Instructional Leadership of Basic Schools in Ghana: The Case Study of Schools in Kwaebibirem District
Dr. Anthony Kudjo Donkor, Job Asante

Abstract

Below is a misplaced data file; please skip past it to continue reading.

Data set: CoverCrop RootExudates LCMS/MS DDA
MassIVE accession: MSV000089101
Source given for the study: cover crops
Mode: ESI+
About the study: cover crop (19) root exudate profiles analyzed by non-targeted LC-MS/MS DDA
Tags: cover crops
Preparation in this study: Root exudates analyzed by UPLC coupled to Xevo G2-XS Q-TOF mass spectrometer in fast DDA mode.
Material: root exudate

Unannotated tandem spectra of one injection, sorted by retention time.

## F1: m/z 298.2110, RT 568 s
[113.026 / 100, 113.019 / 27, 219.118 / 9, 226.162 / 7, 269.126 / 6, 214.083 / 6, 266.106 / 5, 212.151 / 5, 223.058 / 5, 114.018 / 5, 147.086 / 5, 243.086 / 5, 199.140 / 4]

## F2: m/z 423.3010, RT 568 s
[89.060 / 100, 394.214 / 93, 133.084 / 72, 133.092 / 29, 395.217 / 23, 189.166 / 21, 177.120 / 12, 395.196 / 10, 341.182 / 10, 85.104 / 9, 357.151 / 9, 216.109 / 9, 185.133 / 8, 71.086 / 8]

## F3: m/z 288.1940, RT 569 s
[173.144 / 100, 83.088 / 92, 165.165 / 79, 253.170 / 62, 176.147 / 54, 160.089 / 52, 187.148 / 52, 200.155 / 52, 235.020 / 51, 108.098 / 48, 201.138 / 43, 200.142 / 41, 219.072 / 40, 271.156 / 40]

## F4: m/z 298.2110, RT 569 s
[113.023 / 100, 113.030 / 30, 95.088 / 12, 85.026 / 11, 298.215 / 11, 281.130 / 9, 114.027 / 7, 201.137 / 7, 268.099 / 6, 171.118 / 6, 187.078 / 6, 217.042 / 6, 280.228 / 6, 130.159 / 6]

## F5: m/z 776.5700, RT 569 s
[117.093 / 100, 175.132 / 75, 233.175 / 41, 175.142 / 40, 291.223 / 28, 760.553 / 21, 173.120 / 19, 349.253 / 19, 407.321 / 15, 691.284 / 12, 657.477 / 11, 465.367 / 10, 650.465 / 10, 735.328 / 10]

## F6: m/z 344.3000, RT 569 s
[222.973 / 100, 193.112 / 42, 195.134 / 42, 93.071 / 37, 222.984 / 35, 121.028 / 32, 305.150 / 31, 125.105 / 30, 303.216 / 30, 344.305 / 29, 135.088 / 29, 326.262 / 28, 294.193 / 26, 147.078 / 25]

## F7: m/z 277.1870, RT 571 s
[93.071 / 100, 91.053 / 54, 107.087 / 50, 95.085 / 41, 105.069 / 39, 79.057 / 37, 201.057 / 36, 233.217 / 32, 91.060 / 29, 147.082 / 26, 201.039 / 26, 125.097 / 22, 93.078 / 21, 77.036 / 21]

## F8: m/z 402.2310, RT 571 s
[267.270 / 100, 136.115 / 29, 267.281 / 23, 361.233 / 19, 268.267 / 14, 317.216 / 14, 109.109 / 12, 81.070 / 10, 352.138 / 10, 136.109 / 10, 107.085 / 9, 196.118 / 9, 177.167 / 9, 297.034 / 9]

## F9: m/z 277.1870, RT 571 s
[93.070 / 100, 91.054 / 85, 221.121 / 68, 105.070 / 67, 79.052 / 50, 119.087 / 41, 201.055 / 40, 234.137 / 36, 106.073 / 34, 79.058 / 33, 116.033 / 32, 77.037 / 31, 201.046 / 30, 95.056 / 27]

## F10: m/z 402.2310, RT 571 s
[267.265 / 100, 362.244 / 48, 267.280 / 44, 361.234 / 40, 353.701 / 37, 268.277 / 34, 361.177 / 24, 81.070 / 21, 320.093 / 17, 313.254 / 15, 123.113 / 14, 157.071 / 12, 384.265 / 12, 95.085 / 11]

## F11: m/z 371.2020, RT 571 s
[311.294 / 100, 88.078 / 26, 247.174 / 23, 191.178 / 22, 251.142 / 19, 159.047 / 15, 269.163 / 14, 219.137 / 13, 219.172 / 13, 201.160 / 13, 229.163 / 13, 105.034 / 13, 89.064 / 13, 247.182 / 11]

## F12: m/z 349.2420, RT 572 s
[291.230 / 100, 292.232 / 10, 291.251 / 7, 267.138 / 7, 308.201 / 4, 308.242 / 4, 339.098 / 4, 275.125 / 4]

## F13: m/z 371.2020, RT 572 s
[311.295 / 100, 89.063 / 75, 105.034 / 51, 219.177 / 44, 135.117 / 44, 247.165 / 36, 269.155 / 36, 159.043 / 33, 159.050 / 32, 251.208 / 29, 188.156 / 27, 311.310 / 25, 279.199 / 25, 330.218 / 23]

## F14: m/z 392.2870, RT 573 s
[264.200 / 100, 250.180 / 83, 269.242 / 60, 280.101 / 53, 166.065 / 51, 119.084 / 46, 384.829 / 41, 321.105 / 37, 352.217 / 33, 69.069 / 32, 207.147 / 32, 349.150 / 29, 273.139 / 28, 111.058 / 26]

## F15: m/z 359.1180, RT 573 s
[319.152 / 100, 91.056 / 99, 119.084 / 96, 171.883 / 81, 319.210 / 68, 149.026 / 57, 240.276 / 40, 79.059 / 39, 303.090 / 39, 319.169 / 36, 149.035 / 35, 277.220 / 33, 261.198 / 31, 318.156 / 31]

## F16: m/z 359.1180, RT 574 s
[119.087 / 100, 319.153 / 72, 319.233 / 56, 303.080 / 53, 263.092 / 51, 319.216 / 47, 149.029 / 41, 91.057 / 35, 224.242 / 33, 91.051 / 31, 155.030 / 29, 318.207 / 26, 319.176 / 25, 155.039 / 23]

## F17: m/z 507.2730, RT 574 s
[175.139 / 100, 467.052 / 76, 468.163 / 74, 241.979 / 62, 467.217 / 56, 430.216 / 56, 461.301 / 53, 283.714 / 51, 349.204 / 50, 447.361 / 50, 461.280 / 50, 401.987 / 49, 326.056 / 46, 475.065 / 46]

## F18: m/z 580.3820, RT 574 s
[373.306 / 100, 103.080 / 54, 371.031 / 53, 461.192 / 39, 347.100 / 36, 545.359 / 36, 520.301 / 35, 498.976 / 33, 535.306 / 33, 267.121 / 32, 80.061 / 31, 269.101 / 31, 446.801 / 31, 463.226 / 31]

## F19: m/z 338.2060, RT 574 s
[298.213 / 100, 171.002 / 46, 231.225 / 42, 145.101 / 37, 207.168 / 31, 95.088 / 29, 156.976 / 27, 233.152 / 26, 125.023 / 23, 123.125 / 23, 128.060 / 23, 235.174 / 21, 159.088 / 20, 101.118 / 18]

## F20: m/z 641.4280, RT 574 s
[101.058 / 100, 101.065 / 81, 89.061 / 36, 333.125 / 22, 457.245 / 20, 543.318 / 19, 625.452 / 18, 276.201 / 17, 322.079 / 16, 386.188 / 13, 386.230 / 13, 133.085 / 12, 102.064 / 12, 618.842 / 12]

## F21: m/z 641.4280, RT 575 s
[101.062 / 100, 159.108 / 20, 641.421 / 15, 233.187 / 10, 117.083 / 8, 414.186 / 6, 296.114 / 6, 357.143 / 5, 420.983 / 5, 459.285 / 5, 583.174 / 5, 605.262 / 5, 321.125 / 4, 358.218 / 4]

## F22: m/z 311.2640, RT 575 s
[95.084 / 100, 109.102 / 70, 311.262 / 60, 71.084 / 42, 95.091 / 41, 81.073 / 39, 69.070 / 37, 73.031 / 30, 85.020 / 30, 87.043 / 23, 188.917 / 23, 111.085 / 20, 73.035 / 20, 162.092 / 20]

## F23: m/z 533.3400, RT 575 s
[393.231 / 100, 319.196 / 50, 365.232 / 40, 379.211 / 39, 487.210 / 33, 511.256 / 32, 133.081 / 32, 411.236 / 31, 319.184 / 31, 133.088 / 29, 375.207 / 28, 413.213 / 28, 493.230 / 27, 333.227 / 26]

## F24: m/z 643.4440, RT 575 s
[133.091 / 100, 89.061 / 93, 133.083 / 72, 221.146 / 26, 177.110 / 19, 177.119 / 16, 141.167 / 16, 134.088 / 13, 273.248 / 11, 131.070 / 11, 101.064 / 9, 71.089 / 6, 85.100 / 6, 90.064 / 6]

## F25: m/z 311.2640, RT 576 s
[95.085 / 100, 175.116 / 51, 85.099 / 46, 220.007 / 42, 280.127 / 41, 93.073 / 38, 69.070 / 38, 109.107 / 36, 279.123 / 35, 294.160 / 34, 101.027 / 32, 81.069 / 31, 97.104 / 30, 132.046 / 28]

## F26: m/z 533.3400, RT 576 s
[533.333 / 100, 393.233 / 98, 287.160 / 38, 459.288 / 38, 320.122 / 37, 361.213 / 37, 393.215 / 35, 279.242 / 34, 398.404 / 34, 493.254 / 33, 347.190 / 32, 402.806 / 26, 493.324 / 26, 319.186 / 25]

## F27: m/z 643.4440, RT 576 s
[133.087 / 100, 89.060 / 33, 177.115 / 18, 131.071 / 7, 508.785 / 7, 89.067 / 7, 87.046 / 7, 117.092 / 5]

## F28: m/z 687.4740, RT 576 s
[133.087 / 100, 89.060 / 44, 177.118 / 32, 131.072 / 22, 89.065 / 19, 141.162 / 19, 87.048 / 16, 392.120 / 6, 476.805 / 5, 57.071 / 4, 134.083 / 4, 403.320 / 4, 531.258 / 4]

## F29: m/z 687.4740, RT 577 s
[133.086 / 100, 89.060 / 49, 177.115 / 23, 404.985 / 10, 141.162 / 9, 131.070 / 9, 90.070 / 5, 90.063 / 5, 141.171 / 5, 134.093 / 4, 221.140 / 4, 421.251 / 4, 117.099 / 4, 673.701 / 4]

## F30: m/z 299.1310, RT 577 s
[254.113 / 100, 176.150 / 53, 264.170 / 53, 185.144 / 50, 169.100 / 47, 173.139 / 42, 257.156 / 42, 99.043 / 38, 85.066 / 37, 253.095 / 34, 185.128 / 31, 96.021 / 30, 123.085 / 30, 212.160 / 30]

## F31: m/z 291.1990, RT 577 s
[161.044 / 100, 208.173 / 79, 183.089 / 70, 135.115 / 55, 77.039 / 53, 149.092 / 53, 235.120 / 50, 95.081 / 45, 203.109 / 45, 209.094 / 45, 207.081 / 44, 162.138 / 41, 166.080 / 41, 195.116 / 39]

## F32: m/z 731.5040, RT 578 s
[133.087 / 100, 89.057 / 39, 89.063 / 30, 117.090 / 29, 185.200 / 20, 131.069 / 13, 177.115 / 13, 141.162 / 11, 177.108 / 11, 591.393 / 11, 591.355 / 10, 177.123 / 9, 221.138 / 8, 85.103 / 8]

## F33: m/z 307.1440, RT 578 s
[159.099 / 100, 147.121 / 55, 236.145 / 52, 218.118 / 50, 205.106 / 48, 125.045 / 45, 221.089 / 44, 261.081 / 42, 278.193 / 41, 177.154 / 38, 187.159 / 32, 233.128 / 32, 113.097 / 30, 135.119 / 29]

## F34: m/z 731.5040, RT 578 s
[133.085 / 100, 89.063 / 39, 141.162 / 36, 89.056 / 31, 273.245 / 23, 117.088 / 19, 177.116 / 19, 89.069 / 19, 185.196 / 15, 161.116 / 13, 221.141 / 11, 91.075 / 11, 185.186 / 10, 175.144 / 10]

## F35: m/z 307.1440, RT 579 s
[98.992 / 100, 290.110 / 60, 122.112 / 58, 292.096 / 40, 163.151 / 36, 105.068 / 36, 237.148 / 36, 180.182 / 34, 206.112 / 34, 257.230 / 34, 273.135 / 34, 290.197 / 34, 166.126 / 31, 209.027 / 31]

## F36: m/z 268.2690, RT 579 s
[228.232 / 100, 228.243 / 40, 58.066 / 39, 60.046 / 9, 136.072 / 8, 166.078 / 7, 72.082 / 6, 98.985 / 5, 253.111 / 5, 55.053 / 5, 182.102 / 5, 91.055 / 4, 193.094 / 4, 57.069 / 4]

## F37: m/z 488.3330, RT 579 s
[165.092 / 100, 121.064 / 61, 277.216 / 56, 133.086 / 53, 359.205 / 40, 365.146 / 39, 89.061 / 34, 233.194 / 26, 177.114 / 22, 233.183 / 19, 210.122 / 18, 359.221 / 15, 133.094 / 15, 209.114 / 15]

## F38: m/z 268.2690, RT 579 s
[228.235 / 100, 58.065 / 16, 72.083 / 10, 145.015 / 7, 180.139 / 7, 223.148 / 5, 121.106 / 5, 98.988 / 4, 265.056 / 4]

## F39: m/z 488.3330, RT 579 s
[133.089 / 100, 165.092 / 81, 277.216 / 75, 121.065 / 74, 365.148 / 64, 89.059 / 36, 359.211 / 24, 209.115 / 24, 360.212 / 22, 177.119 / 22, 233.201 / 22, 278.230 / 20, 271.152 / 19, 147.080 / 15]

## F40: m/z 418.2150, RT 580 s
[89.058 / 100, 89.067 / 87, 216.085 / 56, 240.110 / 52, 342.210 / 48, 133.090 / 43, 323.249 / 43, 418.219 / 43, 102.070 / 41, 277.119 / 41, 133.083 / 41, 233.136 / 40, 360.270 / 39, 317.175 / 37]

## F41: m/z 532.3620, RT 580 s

For a school to function effectively, heads should provide instructional leadership. Research indicates that where instructional leadership activities are performed, the output of teachers and academic performance of pupils are most likely to improve. The purpose of this study was to find out how instructional leadership of heads of basic schools in Kwaebibirem district of Ghana takes place. The study explored the following areas: (1) Lesson planning, organization and delivery (2) heads’ direct personal support for teachers (3) heads’ supervision of teachers and pupils’ performance and (4) heads’ evaluation of teachers and pupils’ performance. A descriptive design was used for the study. A questionnaire and an interview guide were used to collect data from headteachers, teachers, and circuit supervisors. The population of the study included 207 head-teachers, 933 teachers and 10 circuit supervisors. A total of 305 respondents formed the sample. This consisted of 60 head-teachers, 240 teachers, and 5 circuit supervisors drawn from sixty basic schools in the district. The data was presented using percentages and frequencies. Supervision, evaluation, and direct personal support activities were found to be more dominant in the basic schools than curriculum planning, organization and delivery. The study will provide broad guidelines toward effective instructional leadership in schools, help heads of basic schools to assess their performance as instructional leaders, identify their short comings, ascertain possible avenues to help, and improve upon their effectiveness as school managers.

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